How “I work better under stress” Isn’t an Excuse

By Richard Hou, Residence Advisor

We’ve all heard it; it may be from our friends, colleagues or even parents, but it doesn’t change the fact that it’s plain wrong.

Lets look at the biological effects of stress on our bodies.

  • ·         Release of a chemical soup from your brain, containing steroid hormones such as glucocorticoids and stress hormones such as cortisol which “primes” certain body parts and functions such as the heart, lungs, circulation, metabolism, immune systems, and skin
  • ·         The HPA system also releases certain neurotransmitters (chemical messengers) called catecholamines, particularly those known as dopamine, norepinephrine, and epinephrine (also called adrenaline).
  • ·         Stress shuts down digestive activity
  • ·         The immune system is boosted with the steroid hormones reducing activity in some parts of the immune system so that specific infection fighters and other molecules can be repositioned
  • ·         Catecholamines also suppress activity in areas at the front of the brain concerned with short-term memory, concentration, inhibition, and rational thought.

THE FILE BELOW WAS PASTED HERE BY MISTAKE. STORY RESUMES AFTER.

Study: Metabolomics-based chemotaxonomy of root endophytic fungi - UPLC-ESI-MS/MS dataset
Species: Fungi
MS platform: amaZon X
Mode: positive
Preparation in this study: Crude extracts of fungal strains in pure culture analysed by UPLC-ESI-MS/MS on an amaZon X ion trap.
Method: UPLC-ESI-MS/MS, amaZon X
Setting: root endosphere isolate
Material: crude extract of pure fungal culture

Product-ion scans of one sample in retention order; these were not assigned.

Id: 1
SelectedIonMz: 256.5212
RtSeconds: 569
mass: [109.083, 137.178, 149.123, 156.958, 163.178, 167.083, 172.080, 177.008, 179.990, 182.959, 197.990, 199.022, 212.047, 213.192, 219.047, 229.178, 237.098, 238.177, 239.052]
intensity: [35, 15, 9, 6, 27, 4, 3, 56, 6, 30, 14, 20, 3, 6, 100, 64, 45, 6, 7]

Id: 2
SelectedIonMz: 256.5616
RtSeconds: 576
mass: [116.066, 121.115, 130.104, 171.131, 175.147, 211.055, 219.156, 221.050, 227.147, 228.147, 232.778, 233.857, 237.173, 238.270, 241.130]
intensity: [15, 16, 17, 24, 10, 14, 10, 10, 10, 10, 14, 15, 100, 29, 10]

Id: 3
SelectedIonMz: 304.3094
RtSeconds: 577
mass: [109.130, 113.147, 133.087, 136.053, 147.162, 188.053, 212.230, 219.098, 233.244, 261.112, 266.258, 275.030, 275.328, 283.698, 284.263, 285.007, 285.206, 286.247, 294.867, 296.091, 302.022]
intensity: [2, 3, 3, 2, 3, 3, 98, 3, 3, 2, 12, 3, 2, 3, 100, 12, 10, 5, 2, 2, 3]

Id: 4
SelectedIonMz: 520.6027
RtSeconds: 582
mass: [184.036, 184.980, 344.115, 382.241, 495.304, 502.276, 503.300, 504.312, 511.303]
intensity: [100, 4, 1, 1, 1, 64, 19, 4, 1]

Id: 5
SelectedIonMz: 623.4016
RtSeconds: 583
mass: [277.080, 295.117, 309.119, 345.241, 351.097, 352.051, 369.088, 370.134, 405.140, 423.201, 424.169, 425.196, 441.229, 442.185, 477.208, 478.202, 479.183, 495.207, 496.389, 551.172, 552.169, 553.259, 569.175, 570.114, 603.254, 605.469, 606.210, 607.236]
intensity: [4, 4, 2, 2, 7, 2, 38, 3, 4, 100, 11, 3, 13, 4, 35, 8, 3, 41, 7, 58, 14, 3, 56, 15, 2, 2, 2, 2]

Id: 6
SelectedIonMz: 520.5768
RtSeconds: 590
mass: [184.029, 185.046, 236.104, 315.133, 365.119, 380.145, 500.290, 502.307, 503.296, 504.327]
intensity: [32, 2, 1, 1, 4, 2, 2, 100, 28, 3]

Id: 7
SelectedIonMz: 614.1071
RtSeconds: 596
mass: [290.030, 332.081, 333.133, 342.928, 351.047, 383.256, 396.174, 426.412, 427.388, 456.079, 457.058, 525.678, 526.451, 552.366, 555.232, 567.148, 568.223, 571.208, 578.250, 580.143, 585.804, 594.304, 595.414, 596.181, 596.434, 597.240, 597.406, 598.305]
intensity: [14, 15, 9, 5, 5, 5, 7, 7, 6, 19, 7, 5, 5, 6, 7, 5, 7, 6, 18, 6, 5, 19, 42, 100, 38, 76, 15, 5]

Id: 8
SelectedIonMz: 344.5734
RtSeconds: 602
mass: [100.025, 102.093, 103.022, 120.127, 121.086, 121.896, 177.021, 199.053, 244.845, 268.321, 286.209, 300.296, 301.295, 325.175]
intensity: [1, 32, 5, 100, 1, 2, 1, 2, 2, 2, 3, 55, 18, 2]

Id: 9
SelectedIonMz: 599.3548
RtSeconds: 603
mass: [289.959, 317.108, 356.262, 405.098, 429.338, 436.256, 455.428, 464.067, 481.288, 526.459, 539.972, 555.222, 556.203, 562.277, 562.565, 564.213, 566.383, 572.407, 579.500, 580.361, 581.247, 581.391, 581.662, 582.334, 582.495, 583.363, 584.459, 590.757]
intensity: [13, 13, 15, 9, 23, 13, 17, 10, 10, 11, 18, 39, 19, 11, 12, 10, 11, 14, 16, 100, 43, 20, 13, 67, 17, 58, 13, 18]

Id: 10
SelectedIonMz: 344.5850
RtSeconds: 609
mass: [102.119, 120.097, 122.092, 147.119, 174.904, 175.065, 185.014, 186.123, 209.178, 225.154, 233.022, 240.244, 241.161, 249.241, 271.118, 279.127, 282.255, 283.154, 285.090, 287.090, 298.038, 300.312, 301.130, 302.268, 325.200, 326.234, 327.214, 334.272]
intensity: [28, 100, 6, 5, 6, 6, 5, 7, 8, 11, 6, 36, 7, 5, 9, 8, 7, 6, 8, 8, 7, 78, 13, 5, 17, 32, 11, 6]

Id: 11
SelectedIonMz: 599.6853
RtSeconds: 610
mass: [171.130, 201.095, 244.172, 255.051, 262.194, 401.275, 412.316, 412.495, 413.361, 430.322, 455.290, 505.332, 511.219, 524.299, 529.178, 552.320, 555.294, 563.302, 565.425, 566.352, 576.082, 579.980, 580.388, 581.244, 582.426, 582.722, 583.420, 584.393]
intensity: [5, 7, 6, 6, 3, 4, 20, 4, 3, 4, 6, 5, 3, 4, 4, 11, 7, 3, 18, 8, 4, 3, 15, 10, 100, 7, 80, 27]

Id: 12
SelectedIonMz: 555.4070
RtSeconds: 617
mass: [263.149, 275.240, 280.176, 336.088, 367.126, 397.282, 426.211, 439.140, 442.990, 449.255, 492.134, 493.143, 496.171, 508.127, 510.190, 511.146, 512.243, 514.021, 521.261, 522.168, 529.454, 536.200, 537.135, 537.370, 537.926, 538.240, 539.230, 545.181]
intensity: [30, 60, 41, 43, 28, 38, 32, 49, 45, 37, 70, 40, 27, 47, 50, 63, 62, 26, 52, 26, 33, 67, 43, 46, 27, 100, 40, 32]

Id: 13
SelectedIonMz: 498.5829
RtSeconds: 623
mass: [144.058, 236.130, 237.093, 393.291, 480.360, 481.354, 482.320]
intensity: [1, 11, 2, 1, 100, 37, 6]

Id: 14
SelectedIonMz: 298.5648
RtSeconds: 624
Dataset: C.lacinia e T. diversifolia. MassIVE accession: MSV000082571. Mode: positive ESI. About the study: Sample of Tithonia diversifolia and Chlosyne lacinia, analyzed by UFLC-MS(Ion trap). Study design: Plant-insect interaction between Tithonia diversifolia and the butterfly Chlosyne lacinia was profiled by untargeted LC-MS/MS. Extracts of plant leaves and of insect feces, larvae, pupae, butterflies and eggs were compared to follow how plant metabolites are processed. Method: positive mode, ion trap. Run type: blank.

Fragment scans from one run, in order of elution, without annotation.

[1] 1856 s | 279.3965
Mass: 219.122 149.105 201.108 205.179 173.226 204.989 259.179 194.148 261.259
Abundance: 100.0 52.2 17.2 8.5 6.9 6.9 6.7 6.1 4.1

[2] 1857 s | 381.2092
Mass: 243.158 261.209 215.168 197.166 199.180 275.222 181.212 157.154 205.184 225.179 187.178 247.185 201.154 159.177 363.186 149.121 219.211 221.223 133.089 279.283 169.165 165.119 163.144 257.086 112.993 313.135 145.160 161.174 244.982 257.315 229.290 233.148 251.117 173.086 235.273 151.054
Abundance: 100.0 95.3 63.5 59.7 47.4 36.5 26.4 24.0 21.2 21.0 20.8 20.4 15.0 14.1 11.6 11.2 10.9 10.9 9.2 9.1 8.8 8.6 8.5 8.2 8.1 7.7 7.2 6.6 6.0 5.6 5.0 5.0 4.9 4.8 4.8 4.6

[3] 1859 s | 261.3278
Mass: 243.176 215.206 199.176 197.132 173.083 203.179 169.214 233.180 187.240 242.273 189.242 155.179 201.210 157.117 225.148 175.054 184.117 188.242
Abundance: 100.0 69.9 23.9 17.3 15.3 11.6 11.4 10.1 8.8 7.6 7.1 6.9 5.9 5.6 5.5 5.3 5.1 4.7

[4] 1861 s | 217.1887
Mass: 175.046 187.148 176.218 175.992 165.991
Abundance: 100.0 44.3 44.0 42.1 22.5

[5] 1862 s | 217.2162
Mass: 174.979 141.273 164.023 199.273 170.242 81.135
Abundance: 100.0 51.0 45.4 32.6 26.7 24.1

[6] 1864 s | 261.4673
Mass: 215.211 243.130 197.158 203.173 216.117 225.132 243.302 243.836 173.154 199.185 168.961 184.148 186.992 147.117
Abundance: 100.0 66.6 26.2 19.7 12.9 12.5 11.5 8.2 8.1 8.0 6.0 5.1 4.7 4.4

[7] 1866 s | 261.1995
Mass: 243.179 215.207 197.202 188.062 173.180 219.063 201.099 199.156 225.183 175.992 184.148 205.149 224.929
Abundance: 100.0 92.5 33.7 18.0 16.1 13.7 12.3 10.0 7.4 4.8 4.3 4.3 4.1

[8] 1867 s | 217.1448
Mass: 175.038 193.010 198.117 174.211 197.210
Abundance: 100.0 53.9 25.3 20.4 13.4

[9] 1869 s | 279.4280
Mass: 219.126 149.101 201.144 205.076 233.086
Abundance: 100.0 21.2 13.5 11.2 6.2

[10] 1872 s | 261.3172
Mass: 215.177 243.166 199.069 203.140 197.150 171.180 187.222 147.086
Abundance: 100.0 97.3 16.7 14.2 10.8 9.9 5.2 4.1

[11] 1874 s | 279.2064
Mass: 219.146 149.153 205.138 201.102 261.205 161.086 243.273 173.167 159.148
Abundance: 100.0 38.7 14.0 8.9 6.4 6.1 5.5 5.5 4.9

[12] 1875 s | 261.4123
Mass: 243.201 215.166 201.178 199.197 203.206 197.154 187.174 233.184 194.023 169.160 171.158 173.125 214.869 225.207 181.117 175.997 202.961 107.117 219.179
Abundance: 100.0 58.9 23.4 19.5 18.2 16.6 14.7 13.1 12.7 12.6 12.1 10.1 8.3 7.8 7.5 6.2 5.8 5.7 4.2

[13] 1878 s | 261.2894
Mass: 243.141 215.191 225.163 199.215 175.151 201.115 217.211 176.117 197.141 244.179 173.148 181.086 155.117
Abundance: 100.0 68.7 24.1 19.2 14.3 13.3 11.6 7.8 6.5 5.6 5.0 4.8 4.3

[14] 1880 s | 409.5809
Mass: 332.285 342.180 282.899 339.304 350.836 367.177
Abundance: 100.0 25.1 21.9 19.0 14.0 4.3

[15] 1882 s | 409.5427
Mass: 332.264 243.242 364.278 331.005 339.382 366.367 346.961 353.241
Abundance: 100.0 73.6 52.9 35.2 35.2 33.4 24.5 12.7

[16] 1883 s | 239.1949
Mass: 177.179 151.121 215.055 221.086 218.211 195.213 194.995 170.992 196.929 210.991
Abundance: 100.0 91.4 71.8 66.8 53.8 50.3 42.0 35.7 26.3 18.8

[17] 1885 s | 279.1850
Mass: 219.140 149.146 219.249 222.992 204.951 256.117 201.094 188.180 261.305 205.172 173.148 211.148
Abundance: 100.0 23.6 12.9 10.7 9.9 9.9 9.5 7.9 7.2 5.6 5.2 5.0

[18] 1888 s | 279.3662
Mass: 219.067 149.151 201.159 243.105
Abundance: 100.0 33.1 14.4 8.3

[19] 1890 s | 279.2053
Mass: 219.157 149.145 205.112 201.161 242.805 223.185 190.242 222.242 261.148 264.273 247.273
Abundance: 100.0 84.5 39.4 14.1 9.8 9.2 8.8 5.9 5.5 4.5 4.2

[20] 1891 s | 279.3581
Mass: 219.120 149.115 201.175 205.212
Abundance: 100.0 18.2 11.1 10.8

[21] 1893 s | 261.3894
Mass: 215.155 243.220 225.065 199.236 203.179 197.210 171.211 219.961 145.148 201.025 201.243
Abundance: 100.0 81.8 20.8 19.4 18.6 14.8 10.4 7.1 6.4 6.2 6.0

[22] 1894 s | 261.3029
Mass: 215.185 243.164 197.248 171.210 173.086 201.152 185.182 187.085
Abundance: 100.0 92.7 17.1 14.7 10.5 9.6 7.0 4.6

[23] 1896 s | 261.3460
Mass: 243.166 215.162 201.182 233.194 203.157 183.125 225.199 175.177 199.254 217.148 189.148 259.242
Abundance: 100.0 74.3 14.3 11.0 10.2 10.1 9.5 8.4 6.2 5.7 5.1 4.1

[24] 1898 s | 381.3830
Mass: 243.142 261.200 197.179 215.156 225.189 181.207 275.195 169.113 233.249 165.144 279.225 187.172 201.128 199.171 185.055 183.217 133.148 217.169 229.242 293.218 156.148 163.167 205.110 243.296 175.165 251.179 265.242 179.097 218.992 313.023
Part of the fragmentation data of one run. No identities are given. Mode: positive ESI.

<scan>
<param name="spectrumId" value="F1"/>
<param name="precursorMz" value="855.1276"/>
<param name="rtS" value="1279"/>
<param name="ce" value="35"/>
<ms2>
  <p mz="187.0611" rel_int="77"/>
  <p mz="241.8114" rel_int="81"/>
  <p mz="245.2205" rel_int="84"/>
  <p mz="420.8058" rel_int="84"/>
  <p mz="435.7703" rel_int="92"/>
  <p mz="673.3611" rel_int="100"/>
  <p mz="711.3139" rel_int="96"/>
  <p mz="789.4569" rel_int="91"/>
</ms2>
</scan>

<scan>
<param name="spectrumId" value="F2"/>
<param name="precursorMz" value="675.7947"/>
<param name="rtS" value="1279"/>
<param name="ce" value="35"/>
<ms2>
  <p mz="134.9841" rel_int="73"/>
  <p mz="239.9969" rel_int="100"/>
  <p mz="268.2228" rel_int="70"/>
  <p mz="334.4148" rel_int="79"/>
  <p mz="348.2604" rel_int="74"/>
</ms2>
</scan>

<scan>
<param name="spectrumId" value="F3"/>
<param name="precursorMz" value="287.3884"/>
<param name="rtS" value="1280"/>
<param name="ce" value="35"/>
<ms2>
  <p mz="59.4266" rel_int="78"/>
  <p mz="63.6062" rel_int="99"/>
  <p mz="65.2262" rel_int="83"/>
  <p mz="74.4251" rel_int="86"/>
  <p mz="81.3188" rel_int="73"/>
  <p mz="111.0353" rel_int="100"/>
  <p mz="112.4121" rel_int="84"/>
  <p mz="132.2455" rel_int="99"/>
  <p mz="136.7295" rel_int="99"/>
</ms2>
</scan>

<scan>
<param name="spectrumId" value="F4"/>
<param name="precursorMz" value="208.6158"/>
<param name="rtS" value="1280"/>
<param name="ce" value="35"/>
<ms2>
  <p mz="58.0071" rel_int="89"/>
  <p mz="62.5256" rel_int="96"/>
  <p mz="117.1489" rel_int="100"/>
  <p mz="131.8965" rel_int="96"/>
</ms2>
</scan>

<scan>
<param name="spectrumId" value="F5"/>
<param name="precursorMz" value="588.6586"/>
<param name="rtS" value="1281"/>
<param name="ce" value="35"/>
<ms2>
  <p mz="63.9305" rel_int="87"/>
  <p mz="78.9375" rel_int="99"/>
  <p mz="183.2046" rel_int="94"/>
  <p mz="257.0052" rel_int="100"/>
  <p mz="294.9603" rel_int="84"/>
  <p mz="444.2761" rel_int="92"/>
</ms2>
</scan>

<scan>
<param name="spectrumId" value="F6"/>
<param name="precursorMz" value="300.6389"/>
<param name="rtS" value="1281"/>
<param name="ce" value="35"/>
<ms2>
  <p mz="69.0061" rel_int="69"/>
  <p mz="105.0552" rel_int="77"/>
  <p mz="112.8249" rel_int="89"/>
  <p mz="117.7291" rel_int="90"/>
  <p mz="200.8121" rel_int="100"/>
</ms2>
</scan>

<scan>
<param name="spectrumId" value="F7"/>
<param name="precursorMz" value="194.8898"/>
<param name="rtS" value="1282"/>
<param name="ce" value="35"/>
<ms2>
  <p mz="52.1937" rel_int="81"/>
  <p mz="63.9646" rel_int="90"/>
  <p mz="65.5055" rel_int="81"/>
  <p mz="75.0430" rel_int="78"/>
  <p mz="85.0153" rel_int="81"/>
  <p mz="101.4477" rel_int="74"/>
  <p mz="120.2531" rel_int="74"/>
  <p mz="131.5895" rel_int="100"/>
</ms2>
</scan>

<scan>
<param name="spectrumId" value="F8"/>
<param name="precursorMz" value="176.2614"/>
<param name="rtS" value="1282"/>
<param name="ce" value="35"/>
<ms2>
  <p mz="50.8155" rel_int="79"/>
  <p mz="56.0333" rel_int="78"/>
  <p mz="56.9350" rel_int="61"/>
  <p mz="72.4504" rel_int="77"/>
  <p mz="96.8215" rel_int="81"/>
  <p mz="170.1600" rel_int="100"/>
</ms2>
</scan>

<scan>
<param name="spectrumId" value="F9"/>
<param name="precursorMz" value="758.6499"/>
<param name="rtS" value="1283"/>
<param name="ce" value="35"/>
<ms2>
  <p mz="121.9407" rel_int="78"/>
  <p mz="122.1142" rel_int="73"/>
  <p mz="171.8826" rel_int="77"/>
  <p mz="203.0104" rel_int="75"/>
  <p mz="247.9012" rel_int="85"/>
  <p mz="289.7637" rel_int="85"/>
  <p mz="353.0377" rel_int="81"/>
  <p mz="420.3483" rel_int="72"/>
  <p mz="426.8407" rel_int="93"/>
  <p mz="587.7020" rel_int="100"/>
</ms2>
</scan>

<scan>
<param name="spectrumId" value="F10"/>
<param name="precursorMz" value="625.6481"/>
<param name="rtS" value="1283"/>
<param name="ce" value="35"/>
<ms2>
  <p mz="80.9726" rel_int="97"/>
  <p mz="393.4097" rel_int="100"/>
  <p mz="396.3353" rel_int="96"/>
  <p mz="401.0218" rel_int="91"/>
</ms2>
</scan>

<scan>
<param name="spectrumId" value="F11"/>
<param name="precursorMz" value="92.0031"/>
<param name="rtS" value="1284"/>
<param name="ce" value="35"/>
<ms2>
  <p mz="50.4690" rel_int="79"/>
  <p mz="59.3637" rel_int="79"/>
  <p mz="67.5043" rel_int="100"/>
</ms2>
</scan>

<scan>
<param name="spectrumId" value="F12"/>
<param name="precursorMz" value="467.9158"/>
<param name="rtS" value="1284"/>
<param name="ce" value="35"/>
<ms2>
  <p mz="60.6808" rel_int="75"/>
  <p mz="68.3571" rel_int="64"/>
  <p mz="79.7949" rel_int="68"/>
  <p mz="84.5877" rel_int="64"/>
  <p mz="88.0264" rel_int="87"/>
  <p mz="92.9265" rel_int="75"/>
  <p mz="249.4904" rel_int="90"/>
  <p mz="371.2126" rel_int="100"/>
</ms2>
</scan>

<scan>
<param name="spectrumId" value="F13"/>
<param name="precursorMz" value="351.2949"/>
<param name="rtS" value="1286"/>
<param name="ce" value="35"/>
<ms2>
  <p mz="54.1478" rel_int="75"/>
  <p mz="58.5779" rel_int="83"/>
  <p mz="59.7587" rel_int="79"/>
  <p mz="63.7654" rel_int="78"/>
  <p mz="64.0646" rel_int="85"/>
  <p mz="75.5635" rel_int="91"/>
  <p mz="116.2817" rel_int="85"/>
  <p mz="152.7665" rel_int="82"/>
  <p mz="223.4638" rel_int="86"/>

We can see that most of the effects have something to do with how our ancestors prepared for and faced danger in everyday life. Our muscles swell with blood, non-vital functions are put on standby and we’re put in fight or flight mode. You may think that some of these features would be useful for cramming for that exam you have the next morning, but you may want to reconsider.

The human body is built to endure occasional bouts of extreme stress, but with a long term stressor such as exams or midterms that may last from days to weeks, our sympathetic ANS and parasympathetic nervous systems are thrown way out of whack, with our sympathetic nervous system essentially never shutting off and keeping our body in “fight or flight” mode for long periods of time.

This causes susceptibility to infection, skin problems, pain, diabetes, infertility and a whole load of other problems, in addition to screwing up our ability to learn and concentrate.

So next time you hear someone in your class tell you they work better under pressure, just play along and tell them that extreme stress is good for studying. Hey, maybe they’ll throw off the curve and you’ll get an extra couple of percent!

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